So, no pressure then. Palomino Studios in LA was booked by Water Tower for the day after a two-month tour while the tour energy was still fresh and everything would be recorded live in one day. It was traditionally the way string bands recorded; get everyone around a mic and the volume adjustment is done by moving away from or closer to it. Should have been relatively easy until the car broke down and the upright bass fell apart cutting four hours out of their session time. And they only managed to limit the songs to fifteen (or sixteen if you split out the opening segue). No pressure at all but, for performing musicians shit like this happens day in and day out. I’ll come back to that later.

I like the idea of the traditional string band; musicians who play and sing to a really high standard in a live or studio setting while keeping an Appalachian tradition alive. But things also move on and Water Tower do a couple of things that help keep the style fresh; they approach it with a sense of humour (not untypical in string bands) and they happily throw in influences from other musical styles and not always what you might expect; how about the percussive acoustic guitar-led cover of Tupac’s ‘California Love’? The link is the location, but I certainly wouldn’t have seen that one coming.

The album opens with a solo banjo version of ‘The Star-Spangled Banner’ (no Hendrix pyrotechnics, just tight, technical playing featuring some nice double-stopped passages) which leads into a cover of Doc Watson’s ‘Reuben’s Train’ showcasing the talents of all the players. The traditional string band tunes that give all the players the chance to improvise and show their abilities form the backbone of the album; ‘I See the Light’ is a slow triple-time piece with a high-register Kenny Feinstein vocal and intertwining banjos, ‘Lonesome Blues’ rattles along with instrumental virtuosity and superb harmonies and ‘Stay the Night’ flies along at breakneck speed hinting at the pace of the recording process, particularly in the spoken outro. And there’s a version of ‘Cotton Eyed Joe’ (yep, the same one that Swedish band Rednex covered when the UK rave scene finally jumped the shark).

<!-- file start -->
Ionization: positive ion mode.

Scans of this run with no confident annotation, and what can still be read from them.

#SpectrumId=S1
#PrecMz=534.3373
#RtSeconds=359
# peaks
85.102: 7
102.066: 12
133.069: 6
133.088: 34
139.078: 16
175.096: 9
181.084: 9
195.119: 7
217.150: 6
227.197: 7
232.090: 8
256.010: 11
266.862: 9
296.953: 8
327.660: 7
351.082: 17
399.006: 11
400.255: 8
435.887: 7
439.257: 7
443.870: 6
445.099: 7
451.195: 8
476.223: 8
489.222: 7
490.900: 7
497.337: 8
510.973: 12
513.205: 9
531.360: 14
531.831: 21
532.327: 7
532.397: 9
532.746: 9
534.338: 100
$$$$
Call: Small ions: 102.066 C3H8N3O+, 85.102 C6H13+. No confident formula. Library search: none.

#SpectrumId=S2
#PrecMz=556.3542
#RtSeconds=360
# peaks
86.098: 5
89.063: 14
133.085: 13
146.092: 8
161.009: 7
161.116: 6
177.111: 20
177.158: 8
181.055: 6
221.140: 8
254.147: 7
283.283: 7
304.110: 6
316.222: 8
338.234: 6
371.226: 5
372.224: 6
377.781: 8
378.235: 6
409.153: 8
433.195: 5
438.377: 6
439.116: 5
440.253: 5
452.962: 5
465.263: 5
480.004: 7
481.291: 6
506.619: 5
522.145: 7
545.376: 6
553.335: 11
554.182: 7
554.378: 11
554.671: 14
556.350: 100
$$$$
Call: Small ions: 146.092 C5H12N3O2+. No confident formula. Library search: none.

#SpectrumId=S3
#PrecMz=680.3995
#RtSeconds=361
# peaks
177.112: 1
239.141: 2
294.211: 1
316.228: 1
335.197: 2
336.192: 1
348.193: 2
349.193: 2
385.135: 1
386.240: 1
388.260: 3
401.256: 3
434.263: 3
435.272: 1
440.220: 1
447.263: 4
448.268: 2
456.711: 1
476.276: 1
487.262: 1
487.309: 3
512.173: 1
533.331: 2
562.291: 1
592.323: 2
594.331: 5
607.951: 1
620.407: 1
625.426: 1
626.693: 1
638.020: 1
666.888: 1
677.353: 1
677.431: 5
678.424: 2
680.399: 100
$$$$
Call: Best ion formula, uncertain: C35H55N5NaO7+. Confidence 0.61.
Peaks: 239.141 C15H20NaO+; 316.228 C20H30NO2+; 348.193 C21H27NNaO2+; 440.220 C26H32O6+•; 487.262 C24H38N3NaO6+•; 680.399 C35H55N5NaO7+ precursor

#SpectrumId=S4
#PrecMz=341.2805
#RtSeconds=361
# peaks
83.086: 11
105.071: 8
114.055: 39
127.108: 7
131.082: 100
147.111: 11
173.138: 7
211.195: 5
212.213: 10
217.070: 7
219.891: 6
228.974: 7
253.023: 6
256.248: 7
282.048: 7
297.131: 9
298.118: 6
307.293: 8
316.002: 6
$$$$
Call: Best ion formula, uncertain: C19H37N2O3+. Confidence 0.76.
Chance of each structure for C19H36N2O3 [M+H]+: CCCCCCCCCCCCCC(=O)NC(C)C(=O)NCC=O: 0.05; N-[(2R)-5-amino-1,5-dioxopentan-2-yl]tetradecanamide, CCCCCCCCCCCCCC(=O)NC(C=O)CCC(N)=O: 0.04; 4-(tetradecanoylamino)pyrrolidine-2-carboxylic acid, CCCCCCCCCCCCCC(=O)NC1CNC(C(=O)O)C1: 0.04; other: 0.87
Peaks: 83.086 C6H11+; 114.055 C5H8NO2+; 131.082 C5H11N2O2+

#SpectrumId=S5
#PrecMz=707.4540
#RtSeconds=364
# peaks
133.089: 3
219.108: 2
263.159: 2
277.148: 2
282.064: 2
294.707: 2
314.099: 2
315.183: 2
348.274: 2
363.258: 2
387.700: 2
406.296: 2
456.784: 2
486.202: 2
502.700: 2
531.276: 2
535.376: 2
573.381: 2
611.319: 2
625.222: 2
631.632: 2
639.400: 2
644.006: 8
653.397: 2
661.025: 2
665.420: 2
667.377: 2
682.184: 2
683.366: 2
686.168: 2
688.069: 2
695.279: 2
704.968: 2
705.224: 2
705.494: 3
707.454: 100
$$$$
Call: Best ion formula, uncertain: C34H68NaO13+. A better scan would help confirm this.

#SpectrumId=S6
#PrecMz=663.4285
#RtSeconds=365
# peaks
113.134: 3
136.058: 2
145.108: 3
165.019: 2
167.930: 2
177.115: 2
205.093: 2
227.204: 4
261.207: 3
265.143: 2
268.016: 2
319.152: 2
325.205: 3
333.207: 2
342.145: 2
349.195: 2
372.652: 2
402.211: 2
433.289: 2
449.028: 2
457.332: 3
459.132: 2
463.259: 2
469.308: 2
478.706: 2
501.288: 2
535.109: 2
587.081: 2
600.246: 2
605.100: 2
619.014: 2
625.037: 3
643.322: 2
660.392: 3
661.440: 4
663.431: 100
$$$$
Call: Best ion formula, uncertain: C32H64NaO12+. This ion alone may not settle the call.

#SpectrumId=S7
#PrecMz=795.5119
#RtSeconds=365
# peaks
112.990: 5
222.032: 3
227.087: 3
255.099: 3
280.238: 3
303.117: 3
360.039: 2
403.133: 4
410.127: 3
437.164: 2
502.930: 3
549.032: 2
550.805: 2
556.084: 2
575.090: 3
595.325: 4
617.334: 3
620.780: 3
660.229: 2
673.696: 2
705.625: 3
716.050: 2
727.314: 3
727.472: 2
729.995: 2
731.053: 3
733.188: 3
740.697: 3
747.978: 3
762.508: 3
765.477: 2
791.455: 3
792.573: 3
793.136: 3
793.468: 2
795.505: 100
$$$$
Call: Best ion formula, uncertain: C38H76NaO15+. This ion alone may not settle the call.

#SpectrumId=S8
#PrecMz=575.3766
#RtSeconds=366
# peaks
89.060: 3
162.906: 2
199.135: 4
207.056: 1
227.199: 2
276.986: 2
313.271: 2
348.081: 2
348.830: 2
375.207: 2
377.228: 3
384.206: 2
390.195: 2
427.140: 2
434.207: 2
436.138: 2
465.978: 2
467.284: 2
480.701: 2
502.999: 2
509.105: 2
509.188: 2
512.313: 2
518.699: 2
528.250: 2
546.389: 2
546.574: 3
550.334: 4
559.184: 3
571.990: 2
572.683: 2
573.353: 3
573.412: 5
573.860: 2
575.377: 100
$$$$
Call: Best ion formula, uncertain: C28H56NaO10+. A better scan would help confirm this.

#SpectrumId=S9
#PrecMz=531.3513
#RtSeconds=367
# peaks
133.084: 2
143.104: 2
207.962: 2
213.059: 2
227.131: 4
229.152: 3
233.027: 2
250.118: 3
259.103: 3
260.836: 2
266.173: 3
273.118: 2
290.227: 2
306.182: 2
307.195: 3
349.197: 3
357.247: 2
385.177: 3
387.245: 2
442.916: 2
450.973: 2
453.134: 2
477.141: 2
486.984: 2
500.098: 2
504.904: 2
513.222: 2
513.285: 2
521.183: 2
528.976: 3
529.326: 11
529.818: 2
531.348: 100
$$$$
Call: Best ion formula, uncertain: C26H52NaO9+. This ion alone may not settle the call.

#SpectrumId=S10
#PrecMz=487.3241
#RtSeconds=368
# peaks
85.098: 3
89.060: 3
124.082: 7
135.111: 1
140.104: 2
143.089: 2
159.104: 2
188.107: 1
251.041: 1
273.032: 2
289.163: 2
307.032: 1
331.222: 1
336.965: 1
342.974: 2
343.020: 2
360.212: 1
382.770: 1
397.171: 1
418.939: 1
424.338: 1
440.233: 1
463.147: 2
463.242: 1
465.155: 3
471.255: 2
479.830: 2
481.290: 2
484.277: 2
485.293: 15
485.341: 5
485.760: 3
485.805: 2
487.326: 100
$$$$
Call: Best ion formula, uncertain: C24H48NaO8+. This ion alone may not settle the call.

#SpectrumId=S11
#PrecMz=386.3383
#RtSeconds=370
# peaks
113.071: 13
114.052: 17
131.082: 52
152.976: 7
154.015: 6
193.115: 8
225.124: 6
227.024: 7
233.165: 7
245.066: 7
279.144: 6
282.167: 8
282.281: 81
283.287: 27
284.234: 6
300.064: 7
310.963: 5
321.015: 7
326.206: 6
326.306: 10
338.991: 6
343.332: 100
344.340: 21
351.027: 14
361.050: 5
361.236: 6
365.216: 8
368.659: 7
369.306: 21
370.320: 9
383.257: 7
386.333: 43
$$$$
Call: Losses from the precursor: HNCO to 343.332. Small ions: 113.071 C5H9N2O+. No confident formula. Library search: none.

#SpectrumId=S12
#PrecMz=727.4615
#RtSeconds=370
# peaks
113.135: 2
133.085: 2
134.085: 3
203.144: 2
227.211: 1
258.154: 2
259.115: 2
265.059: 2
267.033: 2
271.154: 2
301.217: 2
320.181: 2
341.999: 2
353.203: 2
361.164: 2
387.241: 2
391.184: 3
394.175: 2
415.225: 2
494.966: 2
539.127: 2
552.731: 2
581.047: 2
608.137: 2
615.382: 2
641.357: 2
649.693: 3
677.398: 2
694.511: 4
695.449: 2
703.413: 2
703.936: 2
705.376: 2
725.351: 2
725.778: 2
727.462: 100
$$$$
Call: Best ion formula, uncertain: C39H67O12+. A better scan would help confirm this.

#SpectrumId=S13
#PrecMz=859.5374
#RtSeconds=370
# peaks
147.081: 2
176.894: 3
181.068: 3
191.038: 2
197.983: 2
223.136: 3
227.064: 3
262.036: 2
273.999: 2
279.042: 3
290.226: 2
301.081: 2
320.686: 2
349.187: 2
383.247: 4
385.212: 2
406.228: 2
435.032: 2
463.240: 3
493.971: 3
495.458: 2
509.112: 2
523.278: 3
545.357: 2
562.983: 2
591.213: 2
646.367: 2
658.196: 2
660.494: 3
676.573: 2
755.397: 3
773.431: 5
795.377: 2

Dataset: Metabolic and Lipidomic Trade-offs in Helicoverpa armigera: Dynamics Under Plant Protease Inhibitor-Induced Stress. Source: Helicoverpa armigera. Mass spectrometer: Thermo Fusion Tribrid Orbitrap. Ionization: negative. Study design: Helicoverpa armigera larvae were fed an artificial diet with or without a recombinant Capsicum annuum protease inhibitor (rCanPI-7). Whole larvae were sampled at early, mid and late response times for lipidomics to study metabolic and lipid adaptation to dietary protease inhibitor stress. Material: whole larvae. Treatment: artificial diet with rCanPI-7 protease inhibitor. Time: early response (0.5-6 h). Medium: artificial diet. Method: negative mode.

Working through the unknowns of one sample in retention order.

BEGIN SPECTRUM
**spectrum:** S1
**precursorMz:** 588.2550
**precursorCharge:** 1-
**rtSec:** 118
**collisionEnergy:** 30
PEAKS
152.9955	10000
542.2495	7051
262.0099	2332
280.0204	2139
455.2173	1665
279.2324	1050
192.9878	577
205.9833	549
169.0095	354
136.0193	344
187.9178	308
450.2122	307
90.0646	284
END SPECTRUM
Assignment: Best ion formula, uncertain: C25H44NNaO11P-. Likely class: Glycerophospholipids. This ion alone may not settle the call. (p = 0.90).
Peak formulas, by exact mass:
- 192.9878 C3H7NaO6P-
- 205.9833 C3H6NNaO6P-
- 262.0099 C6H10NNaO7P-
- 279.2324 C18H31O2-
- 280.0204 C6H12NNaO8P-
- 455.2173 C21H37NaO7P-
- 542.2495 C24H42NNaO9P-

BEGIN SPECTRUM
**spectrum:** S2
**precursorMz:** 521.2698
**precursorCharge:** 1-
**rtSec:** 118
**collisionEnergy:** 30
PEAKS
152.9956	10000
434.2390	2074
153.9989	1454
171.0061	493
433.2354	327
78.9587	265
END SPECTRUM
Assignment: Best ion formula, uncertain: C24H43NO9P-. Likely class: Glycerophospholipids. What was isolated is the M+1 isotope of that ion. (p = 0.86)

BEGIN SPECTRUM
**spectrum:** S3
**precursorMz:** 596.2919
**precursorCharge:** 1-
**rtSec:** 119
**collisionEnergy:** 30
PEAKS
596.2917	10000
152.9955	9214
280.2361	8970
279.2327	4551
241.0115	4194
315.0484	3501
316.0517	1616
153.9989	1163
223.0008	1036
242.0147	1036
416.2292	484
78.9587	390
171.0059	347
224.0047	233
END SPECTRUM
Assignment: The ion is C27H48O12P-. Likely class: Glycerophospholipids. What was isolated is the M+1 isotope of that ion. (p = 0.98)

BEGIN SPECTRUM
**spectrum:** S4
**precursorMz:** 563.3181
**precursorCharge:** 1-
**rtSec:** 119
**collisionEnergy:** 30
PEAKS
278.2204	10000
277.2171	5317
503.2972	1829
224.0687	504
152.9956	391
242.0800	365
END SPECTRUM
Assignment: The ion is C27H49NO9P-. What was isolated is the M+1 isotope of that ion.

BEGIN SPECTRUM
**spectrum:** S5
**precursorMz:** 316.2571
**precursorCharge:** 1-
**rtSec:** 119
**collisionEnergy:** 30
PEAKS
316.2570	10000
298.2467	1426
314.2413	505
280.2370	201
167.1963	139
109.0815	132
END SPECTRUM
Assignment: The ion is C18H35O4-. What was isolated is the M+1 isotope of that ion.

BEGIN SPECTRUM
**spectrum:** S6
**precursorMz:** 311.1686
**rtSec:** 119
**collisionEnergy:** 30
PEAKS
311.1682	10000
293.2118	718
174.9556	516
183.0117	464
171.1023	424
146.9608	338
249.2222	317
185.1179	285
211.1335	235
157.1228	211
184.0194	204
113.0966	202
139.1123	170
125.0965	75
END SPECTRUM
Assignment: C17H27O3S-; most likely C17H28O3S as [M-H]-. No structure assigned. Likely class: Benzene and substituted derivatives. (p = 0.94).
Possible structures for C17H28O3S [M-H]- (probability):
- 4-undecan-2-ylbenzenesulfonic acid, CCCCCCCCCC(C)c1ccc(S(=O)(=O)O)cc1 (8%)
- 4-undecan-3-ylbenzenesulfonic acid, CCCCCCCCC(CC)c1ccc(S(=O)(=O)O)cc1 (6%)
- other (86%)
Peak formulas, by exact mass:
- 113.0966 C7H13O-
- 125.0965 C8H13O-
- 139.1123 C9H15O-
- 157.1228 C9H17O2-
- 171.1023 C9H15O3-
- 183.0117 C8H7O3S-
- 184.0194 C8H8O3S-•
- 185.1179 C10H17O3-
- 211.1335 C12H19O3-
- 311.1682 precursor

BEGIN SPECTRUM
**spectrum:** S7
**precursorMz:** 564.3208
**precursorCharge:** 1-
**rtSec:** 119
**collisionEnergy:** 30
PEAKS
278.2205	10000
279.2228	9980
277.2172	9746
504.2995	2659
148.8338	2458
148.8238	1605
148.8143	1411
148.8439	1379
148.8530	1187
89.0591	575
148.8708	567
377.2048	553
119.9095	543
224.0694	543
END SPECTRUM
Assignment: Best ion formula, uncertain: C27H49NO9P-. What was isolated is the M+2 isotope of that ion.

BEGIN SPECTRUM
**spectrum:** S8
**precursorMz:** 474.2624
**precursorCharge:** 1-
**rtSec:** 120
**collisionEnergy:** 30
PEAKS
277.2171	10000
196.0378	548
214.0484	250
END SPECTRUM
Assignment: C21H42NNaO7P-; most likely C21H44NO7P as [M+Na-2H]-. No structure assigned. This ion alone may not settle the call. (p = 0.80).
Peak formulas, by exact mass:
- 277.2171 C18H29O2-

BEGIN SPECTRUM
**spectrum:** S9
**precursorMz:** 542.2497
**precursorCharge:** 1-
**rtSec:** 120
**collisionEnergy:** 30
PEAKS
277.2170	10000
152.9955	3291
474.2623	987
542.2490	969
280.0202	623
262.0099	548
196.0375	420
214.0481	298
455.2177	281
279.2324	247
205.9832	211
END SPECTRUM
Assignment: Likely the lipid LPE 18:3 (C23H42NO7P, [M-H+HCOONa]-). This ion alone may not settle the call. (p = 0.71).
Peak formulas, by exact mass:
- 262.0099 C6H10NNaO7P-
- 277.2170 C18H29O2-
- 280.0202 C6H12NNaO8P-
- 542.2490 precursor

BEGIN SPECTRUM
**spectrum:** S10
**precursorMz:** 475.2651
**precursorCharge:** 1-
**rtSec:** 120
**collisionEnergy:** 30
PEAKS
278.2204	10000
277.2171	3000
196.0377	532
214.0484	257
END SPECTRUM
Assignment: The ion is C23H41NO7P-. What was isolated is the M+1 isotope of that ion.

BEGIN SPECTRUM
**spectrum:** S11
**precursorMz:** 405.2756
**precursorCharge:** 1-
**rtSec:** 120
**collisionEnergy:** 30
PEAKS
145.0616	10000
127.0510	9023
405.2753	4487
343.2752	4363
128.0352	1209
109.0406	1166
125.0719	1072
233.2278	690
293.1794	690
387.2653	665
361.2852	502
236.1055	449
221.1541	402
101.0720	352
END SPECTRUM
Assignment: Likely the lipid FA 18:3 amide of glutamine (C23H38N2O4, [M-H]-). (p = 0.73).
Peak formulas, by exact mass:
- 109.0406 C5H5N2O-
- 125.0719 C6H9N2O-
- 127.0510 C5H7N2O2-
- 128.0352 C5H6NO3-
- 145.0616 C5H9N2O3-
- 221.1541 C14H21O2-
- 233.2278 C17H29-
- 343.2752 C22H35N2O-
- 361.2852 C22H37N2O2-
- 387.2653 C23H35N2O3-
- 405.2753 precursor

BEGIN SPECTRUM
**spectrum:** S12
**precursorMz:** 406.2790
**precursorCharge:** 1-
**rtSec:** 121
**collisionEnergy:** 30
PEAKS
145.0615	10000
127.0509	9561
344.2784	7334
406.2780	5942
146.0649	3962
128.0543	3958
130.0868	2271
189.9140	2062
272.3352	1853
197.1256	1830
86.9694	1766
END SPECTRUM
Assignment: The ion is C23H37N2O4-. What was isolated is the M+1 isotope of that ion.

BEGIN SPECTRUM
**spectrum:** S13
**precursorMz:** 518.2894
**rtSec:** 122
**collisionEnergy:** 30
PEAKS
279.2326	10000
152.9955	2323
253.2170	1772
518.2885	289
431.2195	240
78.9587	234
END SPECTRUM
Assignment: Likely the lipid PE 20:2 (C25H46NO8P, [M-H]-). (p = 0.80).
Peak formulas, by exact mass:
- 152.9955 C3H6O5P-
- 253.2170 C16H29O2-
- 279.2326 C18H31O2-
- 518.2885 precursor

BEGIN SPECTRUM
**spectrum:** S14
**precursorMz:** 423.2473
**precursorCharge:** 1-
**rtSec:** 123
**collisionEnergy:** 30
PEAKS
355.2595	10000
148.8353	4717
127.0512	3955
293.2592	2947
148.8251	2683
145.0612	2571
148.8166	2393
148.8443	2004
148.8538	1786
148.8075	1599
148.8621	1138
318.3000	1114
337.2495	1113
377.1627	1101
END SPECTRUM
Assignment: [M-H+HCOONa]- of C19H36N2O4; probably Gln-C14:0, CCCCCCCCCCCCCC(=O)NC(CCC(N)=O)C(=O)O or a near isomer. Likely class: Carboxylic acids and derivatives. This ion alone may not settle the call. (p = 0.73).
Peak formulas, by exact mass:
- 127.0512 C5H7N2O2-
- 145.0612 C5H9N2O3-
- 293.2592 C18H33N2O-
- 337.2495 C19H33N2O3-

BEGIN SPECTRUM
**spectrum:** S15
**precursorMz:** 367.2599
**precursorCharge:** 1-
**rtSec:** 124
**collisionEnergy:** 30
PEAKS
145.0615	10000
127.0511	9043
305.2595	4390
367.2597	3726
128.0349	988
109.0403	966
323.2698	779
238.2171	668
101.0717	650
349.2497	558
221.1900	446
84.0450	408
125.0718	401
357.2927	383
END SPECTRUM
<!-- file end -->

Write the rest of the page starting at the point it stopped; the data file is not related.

These tunes are all great fun but the album becomes really distinctive when the influences that the induvial band members bring feed into the songs. ‘Radio’ is punk Americana with a couple of Clash references, ‘George Washington’ highlights our mortality and transience while taking a sideswipe at internet conspiracy theories and ‘Skante Warrior’ digs into the dark world of meth-heads which is contrasted with the gorgeous falsetto Beach Boys/Four Seasons harmonies. And then ‘AM PM’, with a Jackson Browne/David Lindley feel is a very rare thing indeed, a song about supermarket price offers.

Coming back to the recording process, everything was recorded live in two takes for each song and it’s mainly the first takes that feature on the album. There are three things about this album that grabbed my attention; the playing and singing are outstanding, it feels like the band are having fun and it made me explore a concept that I had no knowledge of (the urban mythology of meth-heads explored in ‘Skante Warrior’). Enjoyment and instruction.

‘Live from Los Angeles’ is a great capture of the live energy of Water Tower and it’s released in the UK on Friday August 11th. If you want to capture the real thing in the UK, Water Tower will be touring the UK and Ireland from August 10th. You can find the dates here.

As an extra bonus, here’s a live video of ‘Take Me Back’: